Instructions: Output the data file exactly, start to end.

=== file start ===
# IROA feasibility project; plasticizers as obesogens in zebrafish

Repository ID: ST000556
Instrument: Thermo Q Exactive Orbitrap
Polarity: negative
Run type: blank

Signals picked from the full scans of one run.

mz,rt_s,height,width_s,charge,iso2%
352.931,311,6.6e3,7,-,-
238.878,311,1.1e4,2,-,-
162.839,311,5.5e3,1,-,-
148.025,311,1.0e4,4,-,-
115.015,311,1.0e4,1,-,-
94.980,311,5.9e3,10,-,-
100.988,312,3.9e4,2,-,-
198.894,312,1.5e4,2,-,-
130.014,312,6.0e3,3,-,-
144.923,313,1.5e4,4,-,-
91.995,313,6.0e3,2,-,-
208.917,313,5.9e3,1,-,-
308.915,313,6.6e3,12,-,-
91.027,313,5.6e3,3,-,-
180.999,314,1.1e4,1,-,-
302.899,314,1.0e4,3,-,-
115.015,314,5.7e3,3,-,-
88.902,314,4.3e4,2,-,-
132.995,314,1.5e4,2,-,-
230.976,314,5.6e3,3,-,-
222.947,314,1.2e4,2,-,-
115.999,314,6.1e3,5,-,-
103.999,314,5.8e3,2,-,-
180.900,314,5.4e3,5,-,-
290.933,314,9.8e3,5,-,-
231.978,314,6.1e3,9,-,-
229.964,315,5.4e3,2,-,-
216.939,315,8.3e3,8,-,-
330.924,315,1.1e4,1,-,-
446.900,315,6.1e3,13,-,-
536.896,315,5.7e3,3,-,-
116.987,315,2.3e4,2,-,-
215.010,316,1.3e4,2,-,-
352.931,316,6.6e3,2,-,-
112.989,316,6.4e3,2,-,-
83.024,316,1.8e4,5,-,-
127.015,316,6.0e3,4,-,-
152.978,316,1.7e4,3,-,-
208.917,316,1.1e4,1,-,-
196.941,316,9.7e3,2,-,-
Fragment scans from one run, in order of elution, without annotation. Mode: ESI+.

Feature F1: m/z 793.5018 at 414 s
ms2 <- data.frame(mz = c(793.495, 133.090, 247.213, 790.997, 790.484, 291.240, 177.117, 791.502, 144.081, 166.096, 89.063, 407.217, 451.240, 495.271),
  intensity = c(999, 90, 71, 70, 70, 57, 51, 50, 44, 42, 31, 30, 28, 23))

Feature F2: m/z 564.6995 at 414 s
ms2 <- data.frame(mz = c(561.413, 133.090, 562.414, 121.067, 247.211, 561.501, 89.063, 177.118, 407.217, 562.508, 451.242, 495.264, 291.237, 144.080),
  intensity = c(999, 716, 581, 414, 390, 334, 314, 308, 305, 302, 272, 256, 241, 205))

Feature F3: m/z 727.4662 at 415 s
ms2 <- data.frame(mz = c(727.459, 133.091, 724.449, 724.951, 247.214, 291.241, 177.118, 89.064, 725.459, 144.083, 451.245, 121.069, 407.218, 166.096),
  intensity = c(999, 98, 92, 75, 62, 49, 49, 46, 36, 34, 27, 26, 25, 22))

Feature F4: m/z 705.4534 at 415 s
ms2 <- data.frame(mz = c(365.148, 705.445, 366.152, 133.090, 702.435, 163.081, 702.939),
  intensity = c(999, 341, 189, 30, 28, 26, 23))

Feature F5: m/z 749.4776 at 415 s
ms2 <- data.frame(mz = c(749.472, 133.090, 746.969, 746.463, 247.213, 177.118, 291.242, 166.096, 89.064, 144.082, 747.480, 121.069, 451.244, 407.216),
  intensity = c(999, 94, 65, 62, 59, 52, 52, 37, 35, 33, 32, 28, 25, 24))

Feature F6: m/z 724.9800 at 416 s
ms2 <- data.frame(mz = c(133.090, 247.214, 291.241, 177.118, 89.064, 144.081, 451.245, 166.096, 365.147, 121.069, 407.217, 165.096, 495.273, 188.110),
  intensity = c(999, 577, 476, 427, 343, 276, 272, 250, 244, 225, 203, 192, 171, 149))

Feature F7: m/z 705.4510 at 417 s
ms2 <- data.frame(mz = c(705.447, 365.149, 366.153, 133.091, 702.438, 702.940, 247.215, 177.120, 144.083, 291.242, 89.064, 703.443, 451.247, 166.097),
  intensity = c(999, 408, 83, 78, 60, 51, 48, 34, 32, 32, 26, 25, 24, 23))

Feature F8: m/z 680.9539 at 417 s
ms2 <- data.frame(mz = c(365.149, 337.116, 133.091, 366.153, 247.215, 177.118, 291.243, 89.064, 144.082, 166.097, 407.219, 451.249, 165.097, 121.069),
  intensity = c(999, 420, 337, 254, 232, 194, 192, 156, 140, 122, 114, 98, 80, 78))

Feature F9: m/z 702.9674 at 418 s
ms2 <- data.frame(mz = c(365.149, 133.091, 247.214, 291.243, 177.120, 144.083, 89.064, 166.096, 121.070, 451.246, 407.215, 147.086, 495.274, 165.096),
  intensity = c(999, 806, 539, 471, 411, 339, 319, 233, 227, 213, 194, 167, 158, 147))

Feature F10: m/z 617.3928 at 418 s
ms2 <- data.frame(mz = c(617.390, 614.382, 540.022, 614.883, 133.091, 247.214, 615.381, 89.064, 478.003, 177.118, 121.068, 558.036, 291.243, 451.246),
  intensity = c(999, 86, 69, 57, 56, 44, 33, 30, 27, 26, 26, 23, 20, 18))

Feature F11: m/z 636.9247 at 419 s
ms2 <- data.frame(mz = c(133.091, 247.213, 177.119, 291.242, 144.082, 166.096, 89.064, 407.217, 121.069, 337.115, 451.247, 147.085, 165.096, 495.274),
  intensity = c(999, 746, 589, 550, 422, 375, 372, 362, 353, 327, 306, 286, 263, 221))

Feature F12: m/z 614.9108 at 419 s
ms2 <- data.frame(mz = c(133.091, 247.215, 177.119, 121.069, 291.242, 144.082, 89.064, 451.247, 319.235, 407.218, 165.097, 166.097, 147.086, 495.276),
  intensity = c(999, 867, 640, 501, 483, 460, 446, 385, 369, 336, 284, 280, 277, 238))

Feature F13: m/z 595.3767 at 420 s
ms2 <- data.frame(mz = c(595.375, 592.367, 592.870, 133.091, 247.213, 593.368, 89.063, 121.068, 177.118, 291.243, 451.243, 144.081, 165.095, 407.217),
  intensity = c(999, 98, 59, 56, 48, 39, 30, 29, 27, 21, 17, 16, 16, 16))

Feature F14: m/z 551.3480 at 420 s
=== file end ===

# IROA feasibility project; plasticizers as obesogens in zebrafish

Repository ID: ST000556
Instrument: Thermo Q Exactive Orbitrap
Polarity: negative
Run type: blank

Signals picked from the full scans of one run.

mz,rt_s,height,width_s,charge,iso2%
352.931,311,6.6e3,7,-,-
238.878,311,1.1e4,2,-,-
162.839,311,5.5e3,1,-,-
148.025,311,1.0e4,4,-,-
115.015,311,1.0e4,1,-,-
94.980,311,5.9e3,10,-,-
100.988,312,3.9e4,2,-,-
198.894,312,1.5e4,2,-,-
130.014,312,6.0e3,3,-,-
144.923,313,1.5e4,4,-,-
91.995,313,6.0e3,2,-,-
208.917,313,5.9e3,1,-,-
308.915,313,6.6e3,12,-,-
91.027,313,5.6e3,3,-,-
180.999,314,1.1e4,1,-,-
302.899,314,1.0e4,3,-,-
115.015,314,5.7e3,3,-,-
88.902,314,4.3e4,2,-,-
132.995,314,1.5e4,2,-,-
230.976,314,5.6e3,3,-,-
222.947,314,1.2e4,2,-,-
115.999,314,6.1e3,5,-,-
103.999,314,5.8e3,2,-,-
180.900,314,5.4e3,5,-,-
290.933,314,9.8e3,5,-,-
231.978,314,6.1e3,9,-,-
229.964,315,5.4e3,2,-,-
216.939,315,8.3e3,8,-,-
330.924,315,1.1e4,1,-,-
446.900,315,6.1e3,13,-,-
536.896,315,5.7e3,3,-,-
116.987,315,2.3e4,2,-,-
215.010,316,1.3e4,2,-,-
352.931,316,6.6e3,2,-,-
112.989,316,6.4e3,2,-,-
83.024,316,1.8e4,5,-,-
127.015,316,6.0e3,4,-,-
152.978,316,1.7e4,3,-,-
208.917,316,1.1e4,1,-,-
196.941,316,9.7e3,2,-,-
Fragment scans from one run, in order of elution, without annotation. Mode: ESI+.

Feature F1: m/z 793.5018 at 414 s
ms2 <- data.frame(mz = c(793.495, 133.090, 247.213, 790.997, 790.484, 291.240, 177.117, 791.502, 144.081, 166.096, 89.063, 407.217, 451.240, 495.271),
  intensity = c(999, 90, 71, 70, 70, 57, 51, 50, 44, 42, 31, 30, 28, 23))

Feature F2: m/z 564.6995 at 414 s
ms2 <- data.frame(mz = c(561.413, 133.090, 562.414, 121.067, 247.211, 561.501, 89.063, 177.118, 407.217, 562.508, 451.242, 495.264, 291.237, 144.080),
  intensity = c(999, 716, 581, 414, 390, 334, 314, 308, 305, 302, 272, 256, 241, 205))

Feature F3: m/z 727.4662 at 415 s
ms2 <- data.frame(mz = c(727.459, 133.091, 724.449, 724.951, 247.214, 291.241, 177.118, 89.064, 725.459, 144.083, 451.245, 121.069, 407.218, 166.096),
  intensity = c(999, 98, 92, 75, 62, 49, 49, 46, 36, 34, 27, 26, 25, 22))

Feature F4: m/z 705.4534 at 415 s
ms2 <- data.frame(mz = c(365.148, 705.445, 366.152, 133.090, 702.435, 163.081, 702.939),
  intensity = c(999, 341, 189, 30, 28, 26, 23))

Feature F5: m/z 749.4776 at 415 s
ms2 <- data.frame(mz = c(749.472, 133.090, 746.969, 746.463, 247.213, 177.118, 291.242, 166.096, 89.064, 144.082, 747.480, 121.069, 451.244, 407.216),
  intensity = c(999, 94, 65, 62, 59, 52, 52, 37, 35, 33, 32, 28, 25, 24))

Feature F6: m/z 724.9800 at 416 s
ms2 <- data.frame(mz = c(133.090, 247.214, 291.241, 177.118, 89.064, 144.081, 451.245, 166.096, 365.147, 121.069, 407.217, 165.096, 495.273, 188.110),
  intensity = c(999, 577, 476, 427, 343, 276, 272, 250, 244, 225, 203, 192, 171, 149))

Feature F7: m/z 705.4510 at 417 s
ms2 <- data.frame(mz = c(705.447, 365.149, 366.153, 133.091, 702.438, 702.940, 247.215, 177.120, 144.083, 291.242, 89.064, 703.443, 451.247, 166.097),
  intensity = c(999, 408, 83, 78, 60, 51, 48, 34, 32, 32, 26, 25, 24, 23))

Feature F8: m/z 680.9539 at 417 s
ms2 <- data.frame(mz = c(365.149, 337.116, 133.091, 366.153, 247.215, 177.118, 291.243, 89.064, 144.082, 166.097, 407.219, 451.249, 165.097, 121.069),
  intensity = c(999, 420, 337, 254, 232, 194, 192, 156, 140, 122, 114, 98, 80, 78))

Feature F9: m/z 702.9674 at 418 s
ms2 <- data.frame(mz = c(365.149, 133.091, 247.214, 291.243, 177.120, 144.083, 89.064, 166.096, 121.070, 451.246, 407.215, 147.086, 495.274, 165.096),
  intensity = c(999, 806, 539, 471, 411, 339, 319, 233, 227, 213, 194, 167, 158, 147))

Feature F10: m/z 617.3928 at 418 s
ms2 <- data.frame(mz = c(617.390, 614.382, 540.022, 614.883, 133.091, 247.214, 615.381, 89.064, 478.003, 177.118, 121.068, 558.036, 291.243, 451.246),
  intensity = c(999, 86, 69, 57, 56, 44, 33, 30, 27, 26, 26, 23, 20, 18))

Feature F11: m/z 636.9247 at 419 s
ms2 <- data.frame(mz = c(133.091, 247.213, 177.119, 291.242, 144.082, 166.096, 89.064, 407.217, 121.069, 337.115, 451.247, 147.085, 165.096, 495.274),
  intensity = c(999, 746, 589, 550, 422, 375, 372, 362, 353, 327, 306, 286, 263, 221))

Feature F12: m/z 614.9108 at 419 s
ms2 <- data.frame(mz = c(133.091, 247.215, 177.119, 121.069, 291.242, 144.082, 89.064, 451.247, 319.235, 407.218, 165.097, 166.097, 147.086, 495.276),
  intensity = c(999, 867, 640, 501, 483, 460, 446, 385, 369, 336, 284, 280, 277, 238))

Feature F13: m/z 595.3767 at 420 s
ms2 <- data.frame(mz = c(595.375, 592.367, 592.870, 133.091, 247.213, 593.368, 89.063, 121.068, 177.118, 291.243, 451.243, 144.081, 165.095, 407.217),
  intensity = c(999, 98, 59, 56, 48, 39, 30, 29, 27, 21, 17, 16, 16, 16))

Feature F14: m/z 551.3480 at 420 s